Five red light camera offences dropped

Five alleged red light offences from a camera in Nottingham have now been halted as a result of wrong information being recorded on the Notice of Intended Prosecution.

The camera in question, located near Colwick in Nottingham, appears to have a life of its own. So far, it has recorded incorrect times on several notices suggesting that vehicles were in places that they could not possibly have been at the time of the alleged offences.

Fortunately, the recipients of those notices recognised that the information could not possibly be correct and sought legal advice from us.

In all cases, the police decided to take no further action.

But how many other people have been caught by this camera and have received penalty points for an offence they did not commit?

Red Traffic Light Offence Requirements

In these cases, a Notice of Intended Prosecution must be sent to the registered keeper or driver so that it is received within 14 days of the offence. There are exceptions to this which include:

  • if the driver was stopped at the time, or,
  • if there was an accident.

Along with the Notice, there is usually a request for driver details. S.172 Road Traffic Act 1988 requires any person who receives a request to provide the information they have in their power which could lead to the identification of the driver. Failure to comply with the request typically results in 6 penalty points but may result in a discretionary ban.

But what if you don’t think the vehicle was there?

Unless you have clear evidence that it was elsewhere, this can put you in a difficult position. On some of the five cases we have dealt with, the driver could provide evidence from a vehicle tracker and/or tachograph data to show that the vehicle was stationary or not at the location suggested. To their credit, upon receipt of this evidence, the police promptly dropped the cases.

If like most of us, you don’t have the benefit of a tracker fitted to your vehicle, it can be more difficult to challenge. Or, you may not even recall where you were at the time on the notice, so will assume that the details are correct.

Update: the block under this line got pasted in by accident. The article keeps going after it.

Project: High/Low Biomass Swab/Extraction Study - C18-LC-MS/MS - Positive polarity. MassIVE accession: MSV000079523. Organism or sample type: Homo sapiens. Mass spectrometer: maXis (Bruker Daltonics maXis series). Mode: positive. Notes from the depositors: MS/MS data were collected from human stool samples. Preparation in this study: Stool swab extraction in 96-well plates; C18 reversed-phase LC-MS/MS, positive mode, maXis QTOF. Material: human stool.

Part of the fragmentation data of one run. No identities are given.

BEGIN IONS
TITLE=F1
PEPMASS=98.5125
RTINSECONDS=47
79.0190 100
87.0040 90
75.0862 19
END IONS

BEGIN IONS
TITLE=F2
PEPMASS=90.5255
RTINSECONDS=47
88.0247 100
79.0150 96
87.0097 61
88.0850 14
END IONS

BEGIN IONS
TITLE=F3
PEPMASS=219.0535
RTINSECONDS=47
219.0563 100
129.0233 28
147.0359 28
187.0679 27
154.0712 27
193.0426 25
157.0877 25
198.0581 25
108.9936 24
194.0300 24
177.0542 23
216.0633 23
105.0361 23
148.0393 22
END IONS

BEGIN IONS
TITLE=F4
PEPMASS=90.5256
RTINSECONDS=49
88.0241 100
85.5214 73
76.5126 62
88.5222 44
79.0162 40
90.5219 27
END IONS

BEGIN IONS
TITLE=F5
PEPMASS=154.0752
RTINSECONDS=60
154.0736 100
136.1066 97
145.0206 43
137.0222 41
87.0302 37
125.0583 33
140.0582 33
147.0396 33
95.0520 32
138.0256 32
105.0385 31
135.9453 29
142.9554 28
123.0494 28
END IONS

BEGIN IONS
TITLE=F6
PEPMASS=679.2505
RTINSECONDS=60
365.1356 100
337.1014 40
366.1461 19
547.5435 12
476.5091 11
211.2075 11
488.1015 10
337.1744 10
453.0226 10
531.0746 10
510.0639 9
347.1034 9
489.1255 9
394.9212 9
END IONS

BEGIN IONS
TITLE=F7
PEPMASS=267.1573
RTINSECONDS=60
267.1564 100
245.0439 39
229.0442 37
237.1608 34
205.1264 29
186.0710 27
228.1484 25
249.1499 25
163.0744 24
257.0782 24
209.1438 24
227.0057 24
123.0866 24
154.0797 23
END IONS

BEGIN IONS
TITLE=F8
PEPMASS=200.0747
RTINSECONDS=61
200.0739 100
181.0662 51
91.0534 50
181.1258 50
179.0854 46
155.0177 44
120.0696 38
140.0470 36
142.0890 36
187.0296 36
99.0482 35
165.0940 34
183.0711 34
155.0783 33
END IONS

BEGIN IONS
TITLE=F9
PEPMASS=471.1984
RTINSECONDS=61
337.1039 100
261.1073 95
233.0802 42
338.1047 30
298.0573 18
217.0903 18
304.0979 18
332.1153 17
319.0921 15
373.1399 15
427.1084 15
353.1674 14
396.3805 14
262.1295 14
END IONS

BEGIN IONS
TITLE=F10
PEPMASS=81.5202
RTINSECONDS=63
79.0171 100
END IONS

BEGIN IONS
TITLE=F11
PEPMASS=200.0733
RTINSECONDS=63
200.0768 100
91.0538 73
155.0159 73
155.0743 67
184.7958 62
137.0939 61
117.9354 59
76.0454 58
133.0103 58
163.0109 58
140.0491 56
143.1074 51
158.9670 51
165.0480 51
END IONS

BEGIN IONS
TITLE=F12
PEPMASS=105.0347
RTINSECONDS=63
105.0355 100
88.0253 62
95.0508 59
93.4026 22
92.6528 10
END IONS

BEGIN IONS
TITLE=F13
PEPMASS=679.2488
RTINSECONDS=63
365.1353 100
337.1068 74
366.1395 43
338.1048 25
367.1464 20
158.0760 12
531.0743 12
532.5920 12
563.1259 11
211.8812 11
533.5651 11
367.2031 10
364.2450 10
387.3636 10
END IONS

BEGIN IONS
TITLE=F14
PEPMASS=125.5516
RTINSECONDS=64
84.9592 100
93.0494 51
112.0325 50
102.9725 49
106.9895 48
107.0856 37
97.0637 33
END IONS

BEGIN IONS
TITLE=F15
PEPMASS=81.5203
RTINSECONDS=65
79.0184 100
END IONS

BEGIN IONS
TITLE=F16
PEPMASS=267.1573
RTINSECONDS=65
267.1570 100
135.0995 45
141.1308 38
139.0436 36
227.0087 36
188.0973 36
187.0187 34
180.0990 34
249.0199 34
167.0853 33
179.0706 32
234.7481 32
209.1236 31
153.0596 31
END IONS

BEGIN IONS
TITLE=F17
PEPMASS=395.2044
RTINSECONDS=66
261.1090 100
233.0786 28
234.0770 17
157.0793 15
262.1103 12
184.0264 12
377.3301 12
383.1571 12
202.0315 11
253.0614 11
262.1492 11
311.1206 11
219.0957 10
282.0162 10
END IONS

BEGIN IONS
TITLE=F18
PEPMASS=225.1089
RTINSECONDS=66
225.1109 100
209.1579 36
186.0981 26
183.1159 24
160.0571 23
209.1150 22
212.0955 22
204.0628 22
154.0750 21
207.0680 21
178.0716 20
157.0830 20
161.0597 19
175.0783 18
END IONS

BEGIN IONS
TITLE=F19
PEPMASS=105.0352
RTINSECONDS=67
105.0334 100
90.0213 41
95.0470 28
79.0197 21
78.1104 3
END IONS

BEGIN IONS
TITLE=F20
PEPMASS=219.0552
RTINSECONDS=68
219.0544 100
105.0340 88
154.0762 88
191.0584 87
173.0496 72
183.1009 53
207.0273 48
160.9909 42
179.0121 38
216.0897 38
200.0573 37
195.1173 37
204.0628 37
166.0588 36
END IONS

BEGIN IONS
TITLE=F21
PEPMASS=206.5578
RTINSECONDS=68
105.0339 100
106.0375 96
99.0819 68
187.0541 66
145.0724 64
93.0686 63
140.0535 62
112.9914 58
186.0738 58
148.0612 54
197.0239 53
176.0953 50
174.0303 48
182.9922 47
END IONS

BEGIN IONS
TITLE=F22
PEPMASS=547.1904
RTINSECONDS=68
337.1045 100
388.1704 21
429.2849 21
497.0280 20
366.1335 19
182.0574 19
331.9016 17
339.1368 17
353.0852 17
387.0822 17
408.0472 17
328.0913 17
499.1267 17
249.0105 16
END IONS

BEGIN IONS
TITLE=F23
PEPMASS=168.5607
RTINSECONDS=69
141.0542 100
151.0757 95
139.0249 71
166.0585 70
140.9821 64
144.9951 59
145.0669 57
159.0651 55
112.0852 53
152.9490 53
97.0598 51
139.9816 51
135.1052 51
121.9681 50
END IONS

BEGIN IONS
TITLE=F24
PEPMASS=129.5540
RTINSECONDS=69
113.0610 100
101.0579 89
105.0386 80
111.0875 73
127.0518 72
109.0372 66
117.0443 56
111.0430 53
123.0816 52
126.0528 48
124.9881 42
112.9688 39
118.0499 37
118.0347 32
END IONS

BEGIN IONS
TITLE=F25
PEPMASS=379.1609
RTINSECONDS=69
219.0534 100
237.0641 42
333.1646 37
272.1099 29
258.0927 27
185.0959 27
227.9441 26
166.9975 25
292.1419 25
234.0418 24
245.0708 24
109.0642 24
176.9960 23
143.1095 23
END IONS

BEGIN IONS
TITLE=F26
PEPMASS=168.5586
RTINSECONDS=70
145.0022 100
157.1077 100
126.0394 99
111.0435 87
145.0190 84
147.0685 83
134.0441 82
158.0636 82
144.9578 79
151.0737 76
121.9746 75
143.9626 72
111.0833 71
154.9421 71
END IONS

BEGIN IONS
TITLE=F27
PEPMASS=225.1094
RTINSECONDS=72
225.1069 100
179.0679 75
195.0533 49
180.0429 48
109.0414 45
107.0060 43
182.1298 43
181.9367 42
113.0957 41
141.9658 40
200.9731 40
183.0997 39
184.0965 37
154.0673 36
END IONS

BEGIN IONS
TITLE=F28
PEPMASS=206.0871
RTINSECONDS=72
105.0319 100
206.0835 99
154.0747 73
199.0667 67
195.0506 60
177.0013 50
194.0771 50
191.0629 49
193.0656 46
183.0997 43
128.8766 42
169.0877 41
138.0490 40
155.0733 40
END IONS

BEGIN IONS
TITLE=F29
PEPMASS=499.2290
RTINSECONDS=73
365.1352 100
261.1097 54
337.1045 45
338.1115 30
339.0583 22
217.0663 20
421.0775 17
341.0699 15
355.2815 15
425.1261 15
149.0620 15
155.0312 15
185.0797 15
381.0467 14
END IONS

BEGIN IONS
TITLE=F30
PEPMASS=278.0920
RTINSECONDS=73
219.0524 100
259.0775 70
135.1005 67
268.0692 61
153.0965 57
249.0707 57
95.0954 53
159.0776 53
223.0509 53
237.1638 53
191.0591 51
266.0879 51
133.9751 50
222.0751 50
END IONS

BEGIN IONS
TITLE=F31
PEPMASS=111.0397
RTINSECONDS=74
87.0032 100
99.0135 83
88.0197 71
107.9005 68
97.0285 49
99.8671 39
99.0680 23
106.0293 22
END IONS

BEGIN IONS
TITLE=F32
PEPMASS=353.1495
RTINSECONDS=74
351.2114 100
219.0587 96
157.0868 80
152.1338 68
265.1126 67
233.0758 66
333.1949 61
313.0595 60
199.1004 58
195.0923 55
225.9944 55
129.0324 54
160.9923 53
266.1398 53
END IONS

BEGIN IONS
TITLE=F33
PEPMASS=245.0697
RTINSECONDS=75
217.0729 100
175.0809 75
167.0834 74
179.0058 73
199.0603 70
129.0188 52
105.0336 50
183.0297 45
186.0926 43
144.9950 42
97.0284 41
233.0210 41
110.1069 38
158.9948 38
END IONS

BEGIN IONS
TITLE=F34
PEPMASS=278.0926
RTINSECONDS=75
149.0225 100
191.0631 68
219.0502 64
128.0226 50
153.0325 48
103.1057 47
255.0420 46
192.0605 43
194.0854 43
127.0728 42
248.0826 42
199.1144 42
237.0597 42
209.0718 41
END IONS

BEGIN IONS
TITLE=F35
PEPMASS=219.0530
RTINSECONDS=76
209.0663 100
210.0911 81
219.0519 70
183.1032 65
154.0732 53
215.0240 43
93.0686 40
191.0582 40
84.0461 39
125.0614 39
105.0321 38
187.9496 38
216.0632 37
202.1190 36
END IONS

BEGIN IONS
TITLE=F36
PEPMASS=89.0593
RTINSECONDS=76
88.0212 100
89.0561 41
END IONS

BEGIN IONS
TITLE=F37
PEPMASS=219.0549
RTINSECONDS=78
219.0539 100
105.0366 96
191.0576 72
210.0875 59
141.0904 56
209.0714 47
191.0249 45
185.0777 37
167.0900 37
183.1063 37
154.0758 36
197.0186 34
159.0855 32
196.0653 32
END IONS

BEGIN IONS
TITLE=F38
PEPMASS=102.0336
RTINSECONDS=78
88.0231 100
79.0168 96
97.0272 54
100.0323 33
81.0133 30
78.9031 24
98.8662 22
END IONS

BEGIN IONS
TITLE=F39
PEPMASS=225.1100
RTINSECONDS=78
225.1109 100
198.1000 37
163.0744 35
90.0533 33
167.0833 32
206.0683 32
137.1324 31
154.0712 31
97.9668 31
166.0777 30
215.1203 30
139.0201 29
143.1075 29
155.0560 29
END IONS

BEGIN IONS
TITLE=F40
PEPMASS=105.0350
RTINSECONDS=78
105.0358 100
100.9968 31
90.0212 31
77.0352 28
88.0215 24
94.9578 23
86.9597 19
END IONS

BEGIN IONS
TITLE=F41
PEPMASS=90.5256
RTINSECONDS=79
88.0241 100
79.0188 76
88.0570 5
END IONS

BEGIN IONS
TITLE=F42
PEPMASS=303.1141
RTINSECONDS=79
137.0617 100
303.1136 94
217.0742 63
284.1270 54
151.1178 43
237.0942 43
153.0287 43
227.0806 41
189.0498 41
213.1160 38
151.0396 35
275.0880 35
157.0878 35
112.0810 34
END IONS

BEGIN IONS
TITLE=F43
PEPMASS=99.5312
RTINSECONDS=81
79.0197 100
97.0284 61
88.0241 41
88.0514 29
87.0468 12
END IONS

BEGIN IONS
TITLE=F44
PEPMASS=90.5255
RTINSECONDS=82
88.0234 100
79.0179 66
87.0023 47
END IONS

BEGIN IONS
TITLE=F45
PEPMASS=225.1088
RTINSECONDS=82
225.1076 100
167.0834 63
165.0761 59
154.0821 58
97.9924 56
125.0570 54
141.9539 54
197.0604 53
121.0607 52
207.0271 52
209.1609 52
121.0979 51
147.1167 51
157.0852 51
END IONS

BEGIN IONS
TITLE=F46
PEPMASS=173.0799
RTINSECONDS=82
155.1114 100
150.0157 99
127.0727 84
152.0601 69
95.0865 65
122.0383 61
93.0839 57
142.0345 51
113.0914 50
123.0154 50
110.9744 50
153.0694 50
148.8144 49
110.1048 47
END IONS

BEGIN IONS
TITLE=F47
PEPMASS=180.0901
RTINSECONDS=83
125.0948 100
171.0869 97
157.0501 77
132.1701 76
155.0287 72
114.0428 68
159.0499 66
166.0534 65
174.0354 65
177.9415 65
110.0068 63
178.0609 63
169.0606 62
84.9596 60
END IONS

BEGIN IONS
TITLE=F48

Notices of Intended Prosecution are official documents which are there to warn of the intention to prosecute you of an offence. It follows that they should be fundamentally correct and if they aren’t, it may be a bar to prosecution.

It’s a Notice from the police so it must be right surely?

Well no, the police and their systems are not infallible.

The Notices are sent on behalf of the police, so people quite correctly take them seriously. If you receive a Notice, you may assume the contents have been verified and are correct. Therefore if you are the registered keeper and you receive a Notice, you may well identify yourself as the driver without giving much thought to whether you were at that location at the time given.

Have you received points for an offence you didn’t commit?

Of course, we don’t know how many people have been wrongly convicted. Are you one of those people who has accepted a fixed penalty or received a Single Justice Procedure Notice as a result of a red traffic light?

It’s highly likely that at some point, someone will be banned from driving as a result of this camera. This could be because of totting up points, or because the notice states that the vehicle passed the lights several seconds after it changed to red. One of our cases suggested the vehicle passed the traffic light more than 29 seconds after it changed to red. If this had reached court and gone unchallenged, the driver would have been at serious risk of a discretionary ban.

Some drivers may have been banned for six months as a result of totting up.

Get in touch if you think you have been erroneously ‘caught’ by a red light camera and would like some advice.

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